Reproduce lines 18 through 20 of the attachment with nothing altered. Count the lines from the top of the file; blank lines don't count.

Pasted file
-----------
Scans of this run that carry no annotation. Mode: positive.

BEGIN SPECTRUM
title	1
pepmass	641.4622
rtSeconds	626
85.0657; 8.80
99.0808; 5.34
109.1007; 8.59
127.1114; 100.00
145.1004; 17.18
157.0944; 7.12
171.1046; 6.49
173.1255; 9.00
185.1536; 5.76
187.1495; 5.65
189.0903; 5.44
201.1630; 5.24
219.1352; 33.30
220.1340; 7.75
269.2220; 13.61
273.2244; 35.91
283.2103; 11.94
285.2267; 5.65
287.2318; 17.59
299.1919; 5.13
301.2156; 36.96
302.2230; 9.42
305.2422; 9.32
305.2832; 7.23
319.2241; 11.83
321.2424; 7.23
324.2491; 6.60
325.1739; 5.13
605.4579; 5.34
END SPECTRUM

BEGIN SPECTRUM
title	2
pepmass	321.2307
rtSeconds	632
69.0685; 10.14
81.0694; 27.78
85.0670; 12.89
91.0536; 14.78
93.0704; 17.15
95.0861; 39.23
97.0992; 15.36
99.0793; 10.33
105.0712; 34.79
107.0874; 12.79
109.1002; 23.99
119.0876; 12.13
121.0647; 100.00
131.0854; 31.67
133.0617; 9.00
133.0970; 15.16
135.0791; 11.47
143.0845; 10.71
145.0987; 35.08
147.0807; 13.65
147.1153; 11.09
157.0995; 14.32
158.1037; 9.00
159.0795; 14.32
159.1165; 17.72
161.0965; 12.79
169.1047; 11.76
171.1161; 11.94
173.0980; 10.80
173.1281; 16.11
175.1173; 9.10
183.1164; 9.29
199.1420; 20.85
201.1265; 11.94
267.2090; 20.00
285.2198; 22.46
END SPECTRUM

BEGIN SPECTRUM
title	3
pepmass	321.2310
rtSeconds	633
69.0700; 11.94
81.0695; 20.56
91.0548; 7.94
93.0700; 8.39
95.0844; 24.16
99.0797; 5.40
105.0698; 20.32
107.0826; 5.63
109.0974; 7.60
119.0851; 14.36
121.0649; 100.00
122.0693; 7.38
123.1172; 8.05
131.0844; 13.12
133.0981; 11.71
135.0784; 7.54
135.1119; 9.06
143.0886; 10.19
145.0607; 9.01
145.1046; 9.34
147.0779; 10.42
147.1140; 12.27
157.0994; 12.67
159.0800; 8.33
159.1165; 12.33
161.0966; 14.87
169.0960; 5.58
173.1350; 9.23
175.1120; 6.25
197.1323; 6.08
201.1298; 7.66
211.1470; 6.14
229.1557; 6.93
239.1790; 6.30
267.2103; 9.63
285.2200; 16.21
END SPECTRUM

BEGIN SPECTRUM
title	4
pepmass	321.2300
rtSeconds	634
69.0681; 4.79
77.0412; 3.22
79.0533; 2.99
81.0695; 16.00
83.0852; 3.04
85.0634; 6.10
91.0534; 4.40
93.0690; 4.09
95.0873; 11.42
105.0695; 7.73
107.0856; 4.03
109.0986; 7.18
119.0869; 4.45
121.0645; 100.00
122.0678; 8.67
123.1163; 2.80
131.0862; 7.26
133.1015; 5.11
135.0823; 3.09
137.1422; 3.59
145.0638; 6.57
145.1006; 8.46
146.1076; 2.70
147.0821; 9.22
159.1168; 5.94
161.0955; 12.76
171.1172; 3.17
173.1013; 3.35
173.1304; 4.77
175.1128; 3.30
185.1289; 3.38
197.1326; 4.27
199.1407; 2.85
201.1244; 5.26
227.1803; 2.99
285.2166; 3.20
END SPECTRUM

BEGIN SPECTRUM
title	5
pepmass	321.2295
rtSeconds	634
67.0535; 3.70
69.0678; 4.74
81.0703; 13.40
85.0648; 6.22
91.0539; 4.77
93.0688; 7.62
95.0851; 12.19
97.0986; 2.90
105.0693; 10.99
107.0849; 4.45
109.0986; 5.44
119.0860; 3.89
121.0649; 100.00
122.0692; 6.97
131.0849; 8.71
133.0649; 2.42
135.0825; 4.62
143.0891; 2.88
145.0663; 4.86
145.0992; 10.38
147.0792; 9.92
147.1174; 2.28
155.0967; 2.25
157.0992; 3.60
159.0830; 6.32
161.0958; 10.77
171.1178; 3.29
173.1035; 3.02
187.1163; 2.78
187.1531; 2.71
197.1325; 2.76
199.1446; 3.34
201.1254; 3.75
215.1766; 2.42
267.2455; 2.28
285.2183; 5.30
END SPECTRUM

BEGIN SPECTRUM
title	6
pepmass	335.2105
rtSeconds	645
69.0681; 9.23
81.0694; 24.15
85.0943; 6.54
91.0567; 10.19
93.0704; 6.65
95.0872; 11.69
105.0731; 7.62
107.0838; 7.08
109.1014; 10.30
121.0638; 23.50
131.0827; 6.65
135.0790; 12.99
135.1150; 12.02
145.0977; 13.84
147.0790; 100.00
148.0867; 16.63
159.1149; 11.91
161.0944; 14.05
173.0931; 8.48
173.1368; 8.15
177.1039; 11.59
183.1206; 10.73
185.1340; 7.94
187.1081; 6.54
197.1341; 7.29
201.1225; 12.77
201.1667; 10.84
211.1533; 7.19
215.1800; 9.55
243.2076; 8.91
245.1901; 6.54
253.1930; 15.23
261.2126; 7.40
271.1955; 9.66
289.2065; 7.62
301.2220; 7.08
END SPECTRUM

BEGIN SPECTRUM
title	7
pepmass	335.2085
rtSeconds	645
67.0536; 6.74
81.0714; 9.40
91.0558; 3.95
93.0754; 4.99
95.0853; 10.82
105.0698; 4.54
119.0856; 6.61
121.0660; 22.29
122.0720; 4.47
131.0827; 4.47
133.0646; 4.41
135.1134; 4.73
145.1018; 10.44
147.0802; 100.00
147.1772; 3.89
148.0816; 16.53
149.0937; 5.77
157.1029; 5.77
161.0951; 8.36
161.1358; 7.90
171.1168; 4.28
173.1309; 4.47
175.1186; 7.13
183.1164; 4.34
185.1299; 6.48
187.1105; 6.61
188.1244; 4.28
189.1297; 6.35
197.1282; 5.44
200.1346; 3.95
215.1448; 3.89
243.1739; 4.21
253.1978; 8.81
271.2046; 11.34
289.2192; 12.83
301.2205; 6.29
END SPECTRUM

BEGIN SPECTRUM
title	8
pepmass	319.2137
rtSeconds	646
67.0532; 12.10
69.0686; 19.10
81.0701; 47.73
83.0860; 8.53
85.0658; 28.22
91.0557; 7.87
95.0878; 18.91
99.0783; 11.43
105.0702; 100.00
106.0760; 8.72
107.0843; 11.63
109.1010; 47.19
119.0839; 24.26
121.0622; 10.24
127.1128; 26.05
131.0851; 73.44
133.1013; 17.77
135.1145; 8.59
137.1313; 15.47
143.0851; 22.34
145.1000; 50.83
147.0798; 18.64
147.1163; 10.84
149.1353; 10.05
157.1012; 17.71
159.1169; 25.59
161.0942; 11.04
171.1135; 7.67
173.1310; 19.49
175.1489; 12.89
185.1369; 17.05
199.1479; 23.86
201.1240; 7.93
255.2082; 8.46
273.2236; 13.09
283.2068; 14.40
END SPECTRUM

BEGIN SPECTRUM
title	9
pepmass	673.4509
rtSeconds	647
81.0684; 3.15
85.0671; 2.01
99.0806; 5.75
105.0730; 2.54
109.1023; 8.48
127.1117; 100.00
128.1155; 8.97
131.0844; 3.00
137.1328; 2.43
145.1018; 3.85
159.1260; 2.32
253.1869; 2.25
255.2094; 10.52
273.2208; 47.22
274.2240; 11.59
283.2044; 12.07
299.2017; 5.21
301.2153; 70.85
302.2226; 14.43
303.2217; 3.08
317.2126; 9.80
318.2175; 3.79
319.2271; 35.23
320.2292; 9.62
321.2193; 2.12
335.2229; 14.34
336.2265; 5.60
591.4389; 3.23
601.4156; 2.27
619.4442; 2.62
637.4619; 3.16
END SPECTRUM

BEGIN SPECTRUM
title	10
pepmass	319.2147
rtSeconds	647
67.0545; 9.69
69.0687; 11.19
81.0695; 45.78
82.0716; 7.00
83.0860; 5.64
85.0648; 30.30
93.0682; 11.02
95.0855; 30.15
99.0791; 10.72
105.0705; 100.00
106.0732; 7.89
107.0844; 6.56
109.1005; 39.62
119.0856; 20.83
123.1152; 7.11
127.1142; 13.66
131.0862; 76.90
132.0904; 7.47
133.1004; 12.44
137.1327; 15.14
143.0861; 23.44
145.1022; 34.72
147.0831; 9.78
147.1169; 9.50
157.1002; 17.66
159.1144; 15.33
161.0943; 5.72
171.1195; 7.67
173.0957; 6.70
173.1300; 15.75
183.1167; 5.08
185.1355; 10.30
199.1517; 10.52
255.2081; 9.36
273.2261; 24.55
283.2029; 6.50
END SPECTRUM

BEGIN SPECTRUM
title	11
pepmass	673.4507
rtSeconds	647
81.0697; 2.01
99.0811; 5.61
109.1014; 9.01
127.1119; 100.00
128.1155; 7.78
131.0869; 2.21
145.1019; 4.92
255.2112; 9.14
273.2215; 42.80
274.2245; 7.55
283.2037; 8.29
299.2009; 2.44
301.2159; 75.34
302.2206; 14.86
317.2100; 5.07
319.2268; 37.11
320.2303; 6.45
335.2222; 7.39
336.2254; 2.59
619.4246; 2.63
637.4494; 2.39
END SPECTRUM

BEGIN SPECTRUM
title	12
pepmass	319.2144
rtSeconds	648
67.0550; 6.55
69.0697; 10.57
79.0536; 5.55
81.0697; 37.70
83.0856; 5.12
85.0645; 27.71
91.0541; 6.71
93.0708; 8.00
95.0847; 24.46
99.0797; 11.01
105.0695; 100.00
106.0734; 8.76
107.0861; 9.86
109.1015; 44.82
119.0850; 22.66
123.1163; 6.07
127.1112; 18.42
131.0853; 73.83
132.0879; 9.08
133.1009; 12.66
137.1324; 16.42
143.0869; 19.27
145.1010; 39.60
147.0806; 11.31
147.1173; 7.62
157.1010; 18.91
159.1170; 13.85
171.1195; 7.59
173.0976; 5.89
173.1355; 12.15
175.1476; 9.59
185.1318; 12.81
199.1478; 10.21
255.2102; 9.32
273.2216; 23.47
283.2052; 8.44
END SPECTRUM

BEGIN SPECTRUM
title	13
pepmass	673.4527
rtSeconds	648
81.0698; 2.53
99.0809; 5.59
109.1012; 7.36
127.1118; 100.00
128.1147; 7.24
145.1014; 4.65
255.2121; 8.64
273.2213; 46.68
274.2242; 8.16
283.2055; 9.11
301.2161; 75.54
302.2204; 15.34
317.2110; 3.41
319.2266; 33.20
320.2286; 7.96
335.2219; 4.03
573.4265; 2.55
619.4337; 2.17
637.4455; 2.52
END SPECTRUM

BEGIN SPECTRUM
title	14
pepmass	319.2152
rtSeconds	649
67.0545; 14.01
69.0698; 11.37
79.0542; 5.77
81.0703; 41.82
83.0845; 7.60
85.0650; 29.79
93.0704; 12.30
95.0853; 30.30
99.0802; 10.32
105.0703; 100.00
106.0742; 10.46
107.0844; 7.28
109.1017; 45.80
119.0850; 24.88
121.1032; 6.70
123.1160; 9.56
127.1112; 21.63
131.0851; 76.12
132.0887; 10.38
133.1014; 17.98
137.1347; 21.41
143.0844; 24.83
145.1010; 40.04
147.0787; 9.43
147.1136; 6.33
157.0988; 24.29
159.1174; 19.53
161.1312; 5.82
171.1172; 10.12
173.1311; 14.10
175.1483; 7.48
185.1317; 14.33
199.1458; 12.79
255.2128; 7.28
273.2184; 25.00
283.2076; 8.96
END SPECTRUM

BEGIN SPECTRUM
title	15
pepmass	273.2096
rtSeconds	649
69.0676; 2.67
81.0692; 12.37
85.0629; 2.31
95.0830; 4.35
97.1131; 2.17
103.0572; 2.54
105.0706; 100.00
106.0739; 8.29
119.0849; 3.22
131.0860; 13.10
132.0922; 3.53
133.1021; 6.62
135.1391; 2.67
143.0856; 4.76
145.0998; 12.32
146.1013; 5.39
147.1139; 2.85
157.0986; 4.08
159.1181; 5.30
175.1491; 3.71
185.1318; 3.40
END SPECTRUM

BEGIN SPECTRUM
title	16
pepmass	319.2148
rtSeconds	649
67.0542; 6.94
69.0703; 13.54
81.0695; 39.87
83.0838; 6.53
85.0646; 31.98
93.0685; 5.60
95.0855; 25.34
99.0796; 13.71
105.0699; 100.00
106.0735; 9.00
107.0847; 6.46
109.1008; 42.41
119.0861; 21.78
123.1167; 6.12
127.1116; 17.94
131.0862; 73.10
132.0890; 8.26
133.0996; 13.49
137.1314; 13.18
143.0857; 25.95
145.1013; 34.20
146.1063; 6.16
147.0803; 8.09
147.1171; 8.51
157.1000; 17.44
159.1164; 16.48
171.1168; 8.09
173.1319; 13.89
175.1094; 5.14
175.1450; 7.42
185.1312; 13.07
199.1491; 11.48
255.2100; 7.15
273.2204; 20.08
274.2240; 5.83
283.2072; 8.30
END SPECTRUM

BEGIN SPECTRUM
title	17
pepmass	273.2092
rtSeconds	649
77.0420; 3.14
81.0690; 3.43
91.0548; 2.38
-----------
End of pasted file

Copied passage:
219.1352; 33.30
220.1340; 7.75
269.2220; 13.61